December 5, 2006
NYC's rat patrol and Edgar R. Butts
Sometimes I think the NY Times should stop doing analysis of the important events and developments happening all over the world, and just stick to investigation and detailed reporting of all the weird stuff that goes on right here in the city.
Today's article on the city's ongoing fight against rat infestation is the best example of this kind of local reporting. Pest complaints reached an all-time high last year, at 32,000. The city is trying to adopt more aggressive, preventive measures to fight rats, like keeping garbage inaccessible and clearing the debris where rats live, instead of just dumping loads of rat poison everywhere. A deputy for environmental health, who is named Edgar R. Butts and therefore might be my favorite of all the city's employees, said: “You can bring a trainload or boatload of rodenticide into the city. But as long as you have food and harborage, you’ll have rats.” I've seen a whole lot of "WARNING: Area Baited With Rodenticide" signs in the subway which never seem to be more recent than 2003, and the rats are starting to grow resistant to it anyway.
The article gives you an incredible amount of detail about the history of pest control in the city, the 19th century rat catchers (paid by the rat!), old federal CDC programs, the city council's "rat summits" in the Giuliani days. There are lots of anecdotes about the Bureau of Pest Control Services, which spends $8 million each year on rats, going to buildings where tenants have been complaining for months.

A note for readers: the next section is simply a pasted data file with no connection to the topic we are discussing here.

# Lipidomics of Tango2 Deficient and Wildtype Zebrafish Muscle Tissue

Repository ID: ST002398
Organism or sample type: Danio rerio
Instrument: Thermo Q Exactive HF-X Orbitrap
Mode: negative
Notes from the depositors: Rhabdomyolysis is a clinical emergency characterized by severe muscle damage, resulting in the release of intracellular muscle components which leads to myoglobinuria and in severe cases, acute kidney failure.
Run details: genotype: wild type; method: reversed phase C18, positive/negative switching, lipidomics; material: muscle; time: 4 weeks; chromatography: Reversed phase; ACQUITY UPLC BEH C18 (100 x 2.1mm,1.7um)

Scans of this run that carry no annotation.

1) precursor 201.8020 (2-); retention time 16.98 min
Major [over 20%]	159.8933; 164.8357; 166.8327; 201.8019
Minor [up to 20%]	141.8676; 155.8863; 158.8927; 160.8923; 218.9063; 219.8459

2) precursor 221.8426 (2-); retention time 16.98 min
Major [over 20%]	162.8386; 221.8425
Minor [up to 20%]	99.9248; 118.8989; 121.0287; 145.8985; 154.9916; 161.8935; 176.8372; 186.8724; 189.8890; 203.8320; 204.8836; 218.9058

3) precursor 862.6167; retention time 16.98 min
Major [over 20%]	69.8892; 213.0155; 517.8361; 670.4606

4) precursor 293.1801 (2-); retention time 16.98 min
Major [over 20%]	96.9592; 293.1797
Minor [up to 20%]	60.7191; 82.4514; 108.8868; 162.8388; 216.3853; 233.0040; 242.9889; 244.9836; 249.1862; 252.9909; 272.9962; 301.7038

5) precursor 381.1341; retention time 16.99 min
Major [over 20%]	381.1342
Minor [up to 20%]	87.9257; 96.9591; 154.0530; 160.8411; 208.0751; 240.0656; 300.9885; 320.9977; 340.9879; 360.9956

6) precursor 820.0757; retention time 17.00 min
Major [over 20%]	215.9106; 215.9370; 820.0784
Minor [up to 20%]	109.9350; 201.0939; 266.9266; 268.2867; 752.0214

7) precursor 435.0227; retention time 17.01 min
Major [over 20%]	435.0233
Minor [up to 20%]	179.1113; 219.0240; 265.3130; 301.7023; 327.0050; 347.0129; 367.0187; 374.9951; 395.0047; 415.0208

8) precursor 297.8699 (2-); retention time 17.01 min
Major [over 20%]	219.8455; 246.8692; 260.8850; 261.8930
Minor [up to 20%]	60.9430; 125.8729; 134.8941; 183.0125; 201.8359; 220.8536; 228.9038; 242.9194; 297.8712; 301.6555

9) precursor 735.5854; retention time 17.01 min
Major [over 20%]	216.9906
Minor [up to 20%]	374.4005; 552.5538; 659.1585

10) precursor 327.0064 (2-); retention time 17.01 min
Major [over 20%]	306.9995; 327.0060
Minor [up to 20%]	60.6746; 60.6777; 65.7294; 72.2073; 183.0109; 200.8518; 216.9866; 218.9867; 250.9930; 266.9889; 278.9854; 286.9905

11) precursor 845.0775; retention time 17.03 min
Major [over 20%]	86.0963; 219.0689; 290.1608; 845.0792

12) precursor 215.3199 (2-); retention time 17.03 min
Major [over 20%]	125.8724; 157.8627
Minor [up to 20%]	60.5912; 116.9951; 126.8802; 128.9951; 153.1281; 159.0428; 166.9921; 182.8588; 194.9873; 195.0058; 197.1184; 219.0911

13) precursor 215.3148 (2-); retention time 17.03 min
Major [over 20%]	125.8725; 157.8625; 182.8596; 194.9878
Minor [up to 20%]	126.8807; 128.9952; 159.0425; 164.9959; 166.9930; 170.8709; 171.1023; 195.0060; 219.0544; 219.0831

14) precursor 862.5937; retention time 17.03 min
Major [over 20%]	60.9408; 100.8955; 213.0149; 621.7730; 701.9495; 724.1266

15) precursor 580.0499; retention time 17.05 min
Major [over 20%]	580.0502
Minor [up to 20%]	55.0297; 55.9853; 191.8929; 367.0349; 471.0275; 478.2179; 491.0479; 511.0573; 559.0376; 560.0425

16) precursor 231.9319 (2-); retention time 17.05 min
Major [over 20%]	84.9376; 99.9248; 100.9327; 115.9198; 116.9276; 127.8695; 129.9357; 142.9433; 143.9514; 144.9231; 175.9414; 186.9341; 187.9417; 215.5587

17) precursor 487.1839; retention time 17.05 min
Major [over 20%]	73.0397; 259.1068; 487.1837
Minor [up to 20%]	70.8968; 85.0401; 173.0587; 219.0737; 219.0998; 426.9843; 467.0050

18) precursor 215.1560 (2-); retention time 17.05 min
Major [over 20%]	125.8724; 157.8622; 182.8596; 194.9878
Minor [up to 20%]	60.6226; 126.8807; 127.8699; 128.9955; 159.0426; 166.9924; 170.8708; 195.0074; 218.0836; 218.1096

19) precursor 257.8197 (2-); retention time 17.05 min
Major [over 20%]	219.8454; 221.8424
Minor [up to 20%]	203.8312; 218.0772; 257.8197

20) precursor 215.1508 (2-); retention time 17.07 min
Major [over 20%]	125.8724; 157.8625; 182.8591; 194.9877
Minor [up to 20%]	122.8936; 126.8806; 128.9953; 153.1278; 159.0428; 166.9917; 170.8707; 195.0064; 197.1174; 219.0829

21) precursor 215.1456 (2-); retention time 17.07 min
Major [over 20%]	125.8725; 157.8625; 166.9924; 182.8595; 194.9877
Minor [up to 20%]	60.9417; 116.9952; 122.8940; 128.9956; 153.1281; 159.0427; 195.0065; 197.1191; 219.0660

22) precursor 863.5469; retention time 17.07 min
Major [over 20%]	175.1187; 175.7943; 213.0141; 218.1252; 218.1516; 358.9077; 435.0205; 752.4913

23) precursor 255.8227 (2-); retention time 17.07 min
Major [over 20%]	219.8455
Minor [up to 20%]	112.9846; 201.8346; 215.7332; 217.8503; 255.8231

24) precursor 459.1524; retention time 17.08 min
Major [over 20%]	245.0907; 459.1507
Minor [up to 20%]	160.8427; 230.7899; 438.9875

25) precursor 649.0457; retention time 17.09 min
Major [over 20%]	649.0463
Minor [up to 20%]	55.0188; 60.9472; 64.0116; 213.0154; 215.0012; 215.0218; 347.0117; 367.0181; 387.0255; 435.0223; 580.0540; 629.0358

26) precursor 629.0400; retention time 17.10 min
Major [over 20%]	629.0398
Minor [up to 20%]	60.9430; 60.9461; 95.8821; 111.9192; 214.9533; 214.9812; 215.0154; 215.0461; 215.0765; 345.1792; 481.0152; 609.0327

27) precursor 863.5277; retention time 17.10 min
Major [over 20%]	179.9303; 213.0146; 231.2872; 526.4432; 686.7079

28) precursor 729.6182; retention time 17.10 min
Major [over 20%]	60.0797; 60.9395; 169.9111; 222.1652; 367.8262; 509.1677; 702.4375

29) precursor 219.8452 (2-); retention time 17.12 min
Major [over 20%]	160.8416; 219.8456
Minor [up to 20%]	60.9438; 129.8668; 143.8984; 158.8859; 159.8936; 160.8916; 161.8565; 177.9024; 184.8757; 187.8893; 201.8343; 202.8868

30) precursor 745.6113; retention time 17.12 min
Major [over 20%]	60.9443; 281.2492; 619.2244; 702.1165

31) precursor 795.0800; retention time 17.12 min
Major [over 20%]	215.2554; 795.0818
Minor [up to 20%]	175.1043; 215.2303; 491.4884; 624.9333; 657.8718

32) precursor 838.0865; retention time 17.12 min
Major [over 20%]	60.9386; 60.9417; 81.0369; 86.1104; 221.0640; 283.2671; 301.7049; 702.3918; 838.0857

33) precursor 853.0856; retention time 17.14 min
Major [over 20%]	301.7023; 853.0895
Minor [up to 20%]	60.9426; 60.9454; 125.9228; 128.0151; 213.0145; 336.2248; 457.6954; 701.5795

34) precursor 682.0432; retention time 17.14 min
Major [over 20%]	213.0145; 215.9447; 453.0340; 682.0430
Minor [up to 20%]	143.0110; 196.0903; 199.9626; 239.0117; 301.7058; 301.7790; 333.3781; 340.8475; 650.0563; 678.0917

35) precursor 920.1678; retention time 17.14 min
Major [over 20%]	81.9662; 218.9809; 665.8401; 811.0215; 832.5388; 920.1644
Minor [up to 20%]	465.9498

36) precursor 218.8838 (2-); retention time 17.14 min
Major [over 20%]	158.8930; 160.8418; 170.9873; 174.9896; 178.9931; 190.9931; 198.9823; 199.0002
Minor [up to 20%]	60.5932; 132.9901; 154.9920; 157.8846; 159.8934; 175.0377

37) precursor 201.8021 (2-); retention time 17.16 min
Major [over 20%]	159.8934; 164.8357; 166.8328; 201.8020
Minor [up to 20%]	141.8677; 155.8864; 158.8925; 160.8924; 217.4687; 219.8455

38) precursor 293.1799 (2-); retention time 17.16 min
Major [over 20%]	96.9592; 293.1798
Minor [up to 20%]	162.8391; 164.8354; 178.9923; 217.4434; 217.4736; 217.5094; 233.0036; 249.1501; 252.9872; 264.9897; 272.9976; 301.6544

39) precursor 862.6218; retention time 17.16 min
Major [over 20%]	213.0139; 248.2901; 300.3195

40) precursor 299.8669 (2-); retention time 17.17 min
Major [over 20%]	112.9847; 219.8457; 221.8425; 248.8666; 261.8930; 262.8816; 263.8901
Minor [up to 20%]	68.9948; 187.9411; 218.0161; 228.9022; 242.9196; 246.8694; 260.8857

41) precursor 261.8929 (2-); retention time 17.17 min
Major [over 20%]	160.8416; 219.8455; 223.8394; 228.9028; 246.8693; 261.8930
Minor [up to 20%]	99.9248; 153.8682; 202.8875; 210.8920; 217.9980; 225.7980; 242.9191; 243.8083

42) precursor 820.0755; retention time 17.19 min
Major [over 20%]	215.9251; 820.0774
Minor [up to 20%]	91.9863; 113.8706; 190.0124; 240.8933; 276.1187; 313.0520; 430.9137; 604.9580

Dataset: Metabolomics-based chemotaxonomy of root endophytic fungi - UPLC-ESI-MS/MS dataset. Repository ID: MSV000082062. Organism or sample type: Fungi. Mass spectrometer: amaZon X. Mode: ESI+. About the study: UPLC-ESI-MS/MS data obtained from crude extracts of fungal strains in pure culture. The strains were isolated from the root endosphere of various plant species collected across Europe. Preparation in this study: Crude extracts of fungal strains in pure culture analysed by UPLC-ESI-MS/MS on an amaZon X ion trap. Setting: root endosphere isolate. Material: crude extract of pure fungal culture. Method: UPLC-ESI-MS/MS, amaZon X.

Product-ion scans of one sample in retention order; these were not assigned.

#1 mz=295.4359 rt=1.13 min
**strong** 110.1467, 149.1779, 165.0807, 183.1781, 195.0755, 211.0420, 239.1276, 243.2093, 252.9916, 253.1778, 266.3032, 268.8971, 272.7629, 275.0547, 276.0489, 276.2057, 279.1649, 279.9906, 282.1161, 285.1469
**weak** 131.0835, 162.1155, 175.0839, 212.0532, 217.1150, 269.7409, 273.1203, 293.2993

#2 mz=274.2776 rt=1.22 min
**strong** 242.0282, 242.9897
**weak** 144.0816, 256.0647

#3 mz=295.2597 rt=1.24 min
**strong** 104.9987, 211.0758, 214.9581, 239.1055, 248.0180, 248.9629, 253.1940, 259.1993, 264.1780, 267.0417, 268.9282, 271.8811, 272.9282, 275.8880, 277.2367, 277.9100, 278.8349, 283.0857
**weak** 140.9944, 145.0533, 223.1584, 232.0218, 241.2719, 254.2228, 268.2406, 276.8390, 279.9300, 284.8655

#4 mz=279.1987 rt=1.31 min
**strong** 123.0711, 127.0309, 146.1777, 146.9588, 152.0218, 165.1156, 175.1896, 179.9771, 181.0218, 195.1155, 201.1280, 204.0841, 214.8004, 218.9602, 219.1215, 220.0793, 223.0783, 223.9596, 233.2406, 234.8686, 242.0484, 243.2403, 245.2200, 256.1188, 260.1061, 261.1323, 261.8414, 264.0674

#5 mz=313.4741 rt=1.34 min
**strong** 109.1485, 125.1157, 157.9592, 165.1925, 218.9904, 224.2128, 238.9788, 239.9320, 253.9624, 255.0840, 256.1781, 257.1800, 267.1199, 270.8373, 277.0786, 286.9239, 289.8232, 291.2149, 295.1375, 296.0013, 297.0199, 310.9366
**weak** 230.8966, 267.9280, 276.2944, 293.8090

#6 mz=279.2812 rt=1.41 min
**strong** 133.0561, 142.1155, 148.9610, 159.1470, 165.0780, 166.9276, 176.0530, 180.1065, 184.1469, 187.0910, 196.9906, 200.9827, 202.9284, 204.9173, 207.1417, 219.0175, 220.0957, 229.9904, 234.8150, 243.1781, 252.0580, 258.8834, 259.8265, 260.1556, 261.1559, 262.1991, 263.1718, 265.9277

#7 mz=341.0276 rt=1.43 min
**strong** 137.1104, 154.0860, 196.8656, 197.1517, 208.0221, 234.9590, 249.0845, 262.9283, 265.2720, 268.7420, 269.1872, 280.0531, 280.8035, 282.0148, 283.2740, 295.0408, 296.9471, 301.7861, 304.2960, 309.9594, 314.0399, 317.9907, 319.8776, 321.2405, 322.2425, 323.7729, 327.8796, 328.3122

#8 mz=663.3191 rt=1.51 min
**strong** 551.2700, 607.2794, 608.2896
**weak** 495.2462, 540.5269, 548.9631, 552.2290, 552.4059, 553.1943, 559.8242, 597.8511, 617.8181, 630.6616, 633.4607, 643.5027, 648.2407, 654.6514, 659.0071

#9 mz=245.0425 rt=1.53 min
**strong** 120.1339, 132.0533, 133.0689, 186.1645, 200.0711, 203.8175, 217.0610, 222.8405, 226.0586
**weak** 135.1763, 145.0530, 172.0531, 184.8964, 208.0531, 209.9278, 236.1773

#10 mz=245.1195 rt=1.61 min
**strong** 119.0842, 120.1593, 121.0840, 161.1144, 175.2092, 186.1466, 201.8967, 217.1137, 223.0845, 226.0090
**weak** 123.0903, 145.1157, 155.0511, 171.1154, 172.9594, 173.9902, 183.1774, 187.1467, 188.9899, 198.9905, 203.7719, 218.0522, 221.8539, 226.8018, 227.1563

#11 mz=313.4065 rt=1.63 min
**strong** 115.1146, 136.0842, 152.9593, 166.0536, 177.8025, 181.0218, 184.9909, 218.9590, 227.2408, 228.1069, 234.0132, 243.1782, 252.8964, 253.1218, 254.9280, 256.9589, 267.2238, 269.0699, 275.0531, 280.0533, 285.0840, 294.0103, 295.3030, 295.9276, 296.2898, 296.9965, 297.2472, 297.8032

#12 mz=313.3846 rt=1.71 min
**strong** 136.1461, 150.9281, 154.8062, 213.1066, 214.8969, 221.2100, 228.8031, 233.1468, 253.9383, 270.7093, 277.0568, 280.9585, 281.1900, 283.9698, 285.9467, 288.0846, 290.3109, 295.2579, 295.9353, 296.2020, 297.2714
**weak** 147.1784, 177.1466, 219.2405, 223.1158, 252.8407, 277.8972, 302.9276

But my favorite part is when the intrepid Times reporter walks around the Bronx himself, and paints a vivid picture of the garbage that he sees, and apparently also rummages through: "Why the rats remain is no mystery, given the abundance of waste New Yorkers leave behind. In an alley next to an apartment building were two exposed trash cans. Inside one was an empty can of Chef Boyardee spaghetti and meatballs, with a residue of sauce."
We've all seen rats scurrying around in the subway or in vacant lots, but take a guess as to the percentage of rental units with rodent infestations. Guess. Ready to get grossed out? 28.7 percent!!! Ew! If you don't have rats drinking your beer and gnawing your toothbrush, you're lucky.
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